War Department Education Manual
BLACKSMITHING EQUIPMENT; FORGE FIRES
Whether a farmer can afford a forge and anvil will depend upon the distance to ablacksmith shop, the amount of machinery repair work he needs to do or have done, andhis ability as a mechanic. Although not every farmer can profitably own blacksmithingequipment, many farmers can. If a farmer cannot, he should remember that a great deal of repair work can be done with cold metal, if he has a few simple tools like a vise, a hack saw, files, cold chisels, and drills.Although blacksmithing under many conditions should occupy a minor place in a farmshop course, no such course can be considered complete without at least some instructionin this work. Blacksmithing is generally more difficult than woodwork. Almost any highschool boy with average mechanical ability, however, can soon learn to do simpleblacksmithing and feel well repaid for his efforts, if he will set himself diligently to thetask. In all mechanical work, much more rapid and satisfactory progress can be made if the student will carefully study the theory and principles along with his practice. This isparticularly true of blacksmithing.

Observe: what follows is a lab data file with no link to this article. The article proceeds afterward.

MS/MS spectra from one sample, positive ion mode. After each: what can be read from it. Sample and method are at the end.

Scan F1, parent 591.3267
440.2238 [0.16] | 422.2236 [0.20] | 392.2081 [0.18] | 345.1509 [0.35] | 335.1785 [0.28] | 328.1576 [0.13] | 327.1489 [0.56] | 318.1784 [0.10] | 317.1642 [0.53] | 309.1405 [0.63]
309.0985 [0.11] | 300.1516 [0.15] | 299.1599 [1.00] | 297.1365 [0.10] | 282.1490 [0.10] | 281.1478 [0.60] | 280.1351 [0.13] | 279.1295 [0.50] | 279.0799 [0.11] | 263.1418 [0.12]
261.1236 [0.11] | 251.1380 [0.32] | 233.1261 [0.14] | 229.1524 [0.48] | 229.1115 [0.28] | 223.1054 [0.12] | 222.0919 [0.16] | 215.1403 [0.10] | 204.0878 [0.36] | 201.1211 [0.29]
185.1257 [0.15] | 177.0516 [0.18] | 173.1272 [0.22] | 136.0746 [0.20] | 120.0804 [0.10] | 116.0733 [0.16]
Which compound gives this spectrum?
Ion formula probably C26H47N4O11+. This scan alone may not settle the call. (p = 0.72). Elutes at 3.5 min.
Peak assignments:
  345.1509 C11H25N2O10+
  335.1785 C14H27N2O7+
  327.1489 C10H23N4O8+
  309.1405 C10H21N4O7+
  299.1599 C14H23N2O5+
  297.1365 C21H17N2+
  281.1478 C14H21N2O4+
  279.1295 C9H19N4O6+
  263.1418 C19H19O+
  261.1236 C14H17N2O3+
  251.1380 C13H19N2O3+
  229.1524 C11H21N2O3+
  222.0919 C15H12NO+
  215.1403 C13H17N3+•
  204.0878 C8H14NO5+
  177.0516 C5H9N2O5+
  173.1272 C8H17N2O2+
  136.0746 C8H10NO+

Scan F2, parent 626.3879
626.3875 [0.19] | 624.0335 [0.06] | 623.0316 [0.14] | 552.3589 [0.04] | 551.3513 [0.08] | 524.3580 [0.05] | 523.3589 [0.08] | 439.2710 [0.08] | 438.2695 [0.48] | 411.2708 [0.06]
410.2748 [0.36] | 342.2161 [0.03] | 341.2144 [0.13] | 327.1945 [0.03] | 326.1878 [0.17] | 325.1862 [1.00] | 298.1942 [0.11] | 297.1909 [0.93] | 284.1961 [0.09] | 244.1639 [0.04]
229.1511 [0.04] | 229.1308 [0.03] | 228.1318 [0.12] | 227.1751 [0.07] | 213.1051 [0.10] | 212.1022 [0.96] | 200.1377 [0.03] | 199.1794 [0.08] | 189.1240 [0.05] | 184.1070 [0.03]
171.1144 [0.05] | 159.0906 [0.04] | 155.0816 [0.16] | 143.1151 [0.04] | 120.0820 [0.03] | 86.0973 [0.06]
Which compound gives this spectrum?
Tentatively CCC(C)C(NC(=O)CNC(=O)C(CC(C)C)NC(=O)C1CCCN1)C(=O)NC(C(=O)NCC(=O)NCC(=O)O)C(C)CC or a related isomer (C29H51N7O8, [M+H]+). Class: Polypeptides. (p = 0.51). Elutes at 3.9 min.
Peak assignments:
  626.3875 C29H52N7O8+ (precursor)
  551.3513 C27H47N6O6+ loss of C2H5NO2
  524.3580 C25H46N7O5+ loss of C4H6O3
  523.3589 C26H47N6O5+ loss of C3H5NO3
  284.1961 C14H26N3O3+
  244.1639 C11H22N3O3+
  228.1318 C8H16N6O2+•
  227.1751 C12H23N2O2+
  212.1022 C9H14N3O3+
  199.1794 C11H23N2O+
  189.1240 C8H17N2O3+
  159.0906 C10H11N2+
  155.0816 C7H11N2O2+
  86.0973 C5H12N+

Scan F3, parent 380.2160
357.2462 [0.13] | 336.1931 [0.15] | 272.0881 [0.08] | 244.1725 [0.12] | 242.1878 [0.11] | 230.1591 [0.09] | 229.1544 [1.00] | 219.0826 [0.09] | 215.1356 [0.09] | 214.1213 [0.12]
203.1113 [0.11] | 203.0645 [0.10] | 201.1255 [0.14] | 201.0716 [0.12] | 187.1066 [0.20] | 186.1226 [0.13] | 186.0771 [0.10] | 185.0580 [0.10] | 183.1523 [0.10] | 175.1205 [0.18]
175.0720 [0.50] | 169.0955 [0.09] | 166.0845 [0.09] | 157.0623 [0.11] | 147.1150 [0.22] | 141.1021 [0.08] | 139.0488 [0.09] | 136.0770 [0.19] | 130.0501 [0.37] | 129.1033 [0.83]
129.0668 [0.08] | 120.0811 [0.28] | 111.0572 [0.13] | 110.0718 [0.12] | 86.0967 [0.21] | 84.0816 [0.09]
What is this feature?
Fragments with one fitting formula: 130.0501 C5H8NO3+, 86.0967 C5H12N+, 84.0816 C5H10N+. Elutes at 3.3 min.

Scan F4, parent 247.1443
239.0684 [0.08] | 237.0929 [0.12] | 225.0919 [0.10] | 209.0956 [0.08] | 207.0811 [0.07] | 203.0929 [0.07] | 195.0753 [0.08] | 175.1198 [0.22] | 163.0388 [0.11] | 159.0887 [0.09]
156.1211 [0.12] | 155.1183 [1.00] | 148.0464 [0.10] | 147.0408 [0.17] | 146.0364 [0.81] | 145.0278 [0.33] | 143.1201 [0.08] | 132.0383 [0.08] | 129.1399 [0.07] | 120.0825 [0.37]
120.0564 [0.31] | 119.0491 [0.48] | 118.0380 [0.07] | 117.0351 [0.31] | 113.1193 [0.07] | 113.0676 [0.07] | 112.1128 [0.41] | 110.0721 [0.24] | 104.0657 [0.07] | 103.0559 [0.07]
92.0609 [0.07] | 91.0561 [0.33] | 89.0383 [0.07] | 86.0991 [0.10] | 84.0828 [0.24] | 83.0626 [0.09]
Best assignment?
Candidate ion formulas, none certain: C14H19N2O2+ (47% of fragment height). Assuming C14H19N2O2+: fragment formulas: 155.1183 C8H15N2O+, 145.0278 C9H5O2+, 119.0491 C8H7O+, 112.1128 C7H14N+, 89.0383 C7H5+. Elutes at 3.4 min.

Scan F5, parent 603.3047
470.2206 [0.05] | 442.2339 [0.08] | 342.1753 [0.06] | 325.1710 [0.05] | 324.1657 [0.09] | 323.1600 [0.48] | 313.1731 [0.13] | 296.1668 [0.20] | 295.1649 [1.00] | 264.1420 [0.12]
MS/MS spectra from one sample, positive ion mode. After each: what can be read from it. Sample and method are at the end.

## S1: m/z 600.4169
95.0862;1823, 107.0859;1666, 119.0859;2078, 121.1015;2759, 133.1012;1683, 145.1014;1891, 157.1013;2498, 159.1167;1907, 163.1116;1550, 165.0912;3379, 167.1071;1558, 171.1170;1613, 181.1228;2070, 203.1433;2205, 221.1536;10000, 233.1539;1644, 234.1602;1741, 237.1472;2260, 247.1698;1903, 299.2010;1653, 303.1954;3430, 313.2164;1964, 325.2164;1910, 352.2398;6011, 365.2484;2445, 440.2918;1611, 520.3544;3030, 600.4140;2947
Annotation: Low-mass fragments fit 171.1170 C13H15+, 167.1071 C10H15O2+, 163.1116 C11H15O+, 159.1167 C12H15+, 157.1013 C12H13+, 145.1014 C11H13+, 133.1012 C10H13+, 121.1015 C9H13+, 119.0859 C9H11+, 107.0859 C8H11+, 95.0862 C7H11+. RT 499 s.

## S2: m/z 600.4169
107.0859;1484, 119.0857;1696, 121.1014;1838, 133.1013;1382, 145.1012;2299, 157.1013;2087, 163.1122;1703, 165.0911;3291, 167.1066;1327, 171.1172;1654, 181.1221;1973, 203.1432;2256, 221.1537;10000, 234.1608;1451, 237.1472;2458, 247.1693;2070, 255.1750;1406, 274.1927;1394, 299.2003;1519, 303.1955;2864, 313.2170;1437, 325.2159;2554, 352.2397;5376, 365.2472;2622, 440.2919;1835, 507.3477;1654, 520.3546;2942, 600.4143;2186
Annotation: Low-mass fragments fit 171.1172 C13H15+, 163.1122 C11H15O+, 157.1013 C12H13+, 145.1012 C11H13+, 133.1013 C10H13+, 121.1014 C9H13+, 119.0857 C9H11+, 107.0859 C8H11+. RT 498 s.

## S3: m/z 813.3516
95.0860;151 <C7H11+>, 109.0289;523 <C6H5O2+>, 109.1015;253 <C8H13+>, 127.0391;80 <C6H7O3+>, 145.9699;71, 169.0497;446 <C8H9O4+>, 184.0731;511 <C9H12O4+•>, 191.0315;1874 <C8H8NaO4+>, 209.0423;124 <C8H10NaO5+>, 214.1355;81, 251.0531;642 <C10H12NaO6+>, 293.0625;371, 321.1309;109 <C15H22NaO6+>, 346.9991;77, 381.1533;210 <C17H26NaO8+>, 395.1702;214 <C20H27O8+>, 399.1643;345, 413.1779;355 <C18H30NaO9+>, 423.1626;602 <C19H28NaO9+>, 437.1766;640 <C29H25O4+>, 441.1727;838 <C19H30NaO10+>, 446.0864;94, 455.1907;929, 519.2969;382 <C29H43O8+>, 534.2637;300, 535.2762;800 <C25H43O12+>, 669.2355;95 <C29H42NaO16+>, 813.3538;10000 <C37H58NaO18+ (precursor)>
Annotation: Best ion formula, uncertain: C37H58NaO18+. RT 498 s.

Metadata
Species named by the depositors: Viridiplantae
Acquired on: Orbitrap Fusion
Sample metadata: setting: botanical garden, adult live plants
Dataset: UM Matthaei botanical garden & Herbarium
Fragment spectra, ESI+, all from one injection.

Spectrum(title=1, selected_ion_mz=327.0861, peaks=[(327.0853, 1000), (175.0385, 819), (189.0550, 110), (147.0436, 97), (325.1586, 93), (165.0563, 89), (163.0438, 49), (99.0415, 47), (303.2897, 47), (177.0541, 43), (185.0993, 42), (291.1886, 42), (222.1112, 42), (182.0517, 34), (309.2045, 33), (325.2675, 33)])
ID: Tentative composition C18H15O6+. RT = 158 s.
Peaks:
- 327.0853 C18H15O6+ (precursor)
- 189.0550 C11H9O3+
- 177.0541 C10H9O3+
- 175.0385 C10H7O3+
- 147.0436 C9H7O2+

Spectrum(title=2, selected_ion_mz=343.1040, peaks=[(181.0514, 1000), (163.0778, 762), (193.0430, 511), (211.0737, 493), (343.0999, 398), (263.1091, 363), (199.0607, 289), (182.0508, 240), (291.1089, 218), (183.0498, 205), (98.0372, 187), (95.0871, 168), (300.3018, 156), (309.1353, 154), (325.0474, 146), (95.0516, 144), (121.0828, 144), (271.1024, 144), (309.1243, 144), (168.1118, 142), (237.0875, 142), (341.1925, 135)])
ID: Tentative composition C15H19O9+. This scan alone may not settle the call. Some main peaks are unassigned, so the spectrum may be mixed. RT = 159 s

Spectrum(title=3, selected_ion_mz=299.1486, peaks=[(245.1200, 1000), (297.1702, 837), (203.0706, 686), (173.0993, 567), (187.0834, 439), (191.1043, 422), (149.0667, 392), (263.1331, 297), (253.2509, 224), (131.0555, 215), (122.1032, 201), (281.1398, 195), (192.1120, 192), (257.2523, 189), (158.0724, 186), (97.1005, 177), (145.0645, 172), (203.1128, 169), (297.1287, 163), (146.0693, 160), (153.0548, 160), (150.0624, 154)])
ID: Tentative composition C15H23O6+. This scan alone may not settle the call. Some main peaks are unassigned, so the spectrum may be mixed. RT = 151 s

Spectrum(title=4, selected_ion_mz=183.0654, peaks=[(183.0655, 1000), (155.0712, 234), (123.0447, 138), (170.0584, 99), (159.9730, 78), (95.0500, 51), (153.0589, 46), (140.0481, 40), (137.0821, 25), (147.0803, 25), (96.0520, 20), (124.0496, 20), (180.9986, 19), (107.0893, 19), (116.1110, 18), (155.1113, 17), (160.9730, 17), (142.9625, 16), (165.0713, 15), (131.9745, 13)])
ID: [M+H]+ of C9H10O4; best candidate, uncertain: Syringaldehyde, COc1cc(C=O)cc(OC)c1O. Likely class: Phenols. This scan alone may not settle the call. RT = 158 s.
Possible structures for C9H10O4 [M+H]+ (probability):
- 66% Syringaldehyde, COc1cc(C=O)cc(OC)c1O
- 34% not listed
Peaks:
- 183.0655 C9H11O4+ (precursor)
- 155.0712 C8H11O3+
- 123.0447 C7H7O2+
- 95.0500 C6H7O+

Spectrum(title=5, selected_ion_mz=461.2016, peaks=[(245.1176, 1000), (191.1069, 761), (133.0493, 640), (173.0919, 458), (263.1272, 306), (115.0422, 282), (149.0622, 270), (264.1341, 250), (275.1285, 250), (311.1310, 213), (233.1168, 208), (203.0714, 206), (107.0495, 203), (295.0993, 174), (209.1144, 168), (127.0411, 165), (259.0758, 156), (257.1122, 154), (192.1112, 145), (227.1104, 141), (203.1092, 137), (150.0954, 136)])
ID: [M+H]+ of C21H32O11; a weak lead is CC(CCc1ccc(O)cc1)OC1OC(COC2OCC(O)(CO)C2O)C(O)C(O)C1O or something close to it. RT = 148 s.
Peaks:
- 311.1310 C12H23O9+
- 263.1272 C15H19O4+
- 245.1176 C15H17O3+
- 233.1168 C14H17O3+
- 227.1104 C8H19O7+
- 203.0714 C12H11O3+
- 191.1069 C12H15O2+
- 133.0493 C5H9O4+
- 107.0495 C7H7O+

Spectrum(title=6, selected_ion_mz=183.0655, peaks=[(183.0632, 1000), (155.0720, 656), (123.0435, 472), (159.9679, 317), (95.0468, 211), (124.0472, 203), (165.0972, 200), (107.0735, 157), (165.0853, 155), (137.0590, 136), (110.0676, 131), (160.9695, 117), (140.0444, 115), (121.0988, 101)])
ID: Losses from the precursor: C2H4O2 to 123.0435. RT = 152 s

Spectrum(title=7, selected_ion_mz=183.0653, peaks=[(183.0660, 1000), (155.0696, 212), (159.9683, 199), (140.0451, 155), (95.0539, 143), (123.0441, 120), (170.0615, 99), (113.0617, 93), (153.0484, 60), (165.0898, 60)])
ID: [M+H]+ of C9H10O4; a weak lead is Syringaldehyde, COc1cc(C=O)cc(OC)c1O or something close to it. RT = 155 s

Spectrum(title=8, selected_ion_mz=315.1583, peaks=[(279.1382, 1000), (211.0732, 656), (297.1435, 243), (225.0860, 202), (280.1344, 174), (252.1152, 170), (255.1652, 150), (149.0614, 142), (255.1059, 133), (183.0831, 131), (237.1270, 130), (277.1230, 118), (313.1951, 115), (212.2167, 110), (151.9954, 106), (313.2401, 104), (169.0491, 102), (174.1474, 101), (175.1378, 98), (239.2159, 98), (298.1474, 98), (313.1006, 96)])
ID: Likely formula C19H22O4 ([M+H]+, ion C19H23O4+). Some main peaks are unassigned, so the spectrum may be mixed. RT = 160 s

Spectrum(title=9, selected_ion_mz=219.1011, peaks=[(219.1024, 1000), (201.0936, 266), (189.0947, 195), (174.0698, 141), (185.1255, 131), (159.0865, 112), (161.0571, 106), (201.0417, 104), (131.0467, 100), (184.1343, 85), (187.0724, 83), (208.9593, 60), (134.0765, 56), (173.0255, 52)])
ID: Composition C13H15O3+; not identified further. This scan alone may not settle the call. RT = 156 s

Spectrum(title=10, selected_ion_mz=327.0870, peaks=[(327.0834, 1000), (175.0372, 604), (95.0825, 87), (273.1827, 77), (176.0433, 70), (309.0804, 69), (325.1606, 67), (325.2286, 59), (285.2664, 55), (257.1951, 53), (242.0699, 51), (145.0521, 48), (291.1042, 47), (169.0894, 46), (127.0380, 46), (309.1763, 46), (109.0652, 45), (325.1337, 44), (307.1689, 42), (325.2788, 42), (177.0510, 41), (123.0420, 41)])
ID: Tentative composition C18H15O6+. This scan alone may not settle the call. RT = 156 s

276. The Forge.-
The forge for the farm shop should have a gear driven blower operatedby a crank, and it should have a hearth at least 18 in. wide, preferably somewhat larger.Probably the cheapest way of providing a good forge is to buy a good blower and tuyere(that part in the bottom of the hearth through which the blast comes) and make a hearthand stand of concrete, brick, or other masonry. The forge should be provided with a hoodand pipe connection for taking away the smoke.
277. The Anvil.-
Anvils are of two general grades: cast iron and steel. Steel anvils aremuch better and should be used if they can be afforded, The two kinds can bedistinguished by striking with a hammer. A cast anvil has a dead sound while a steel onehas a clear ring.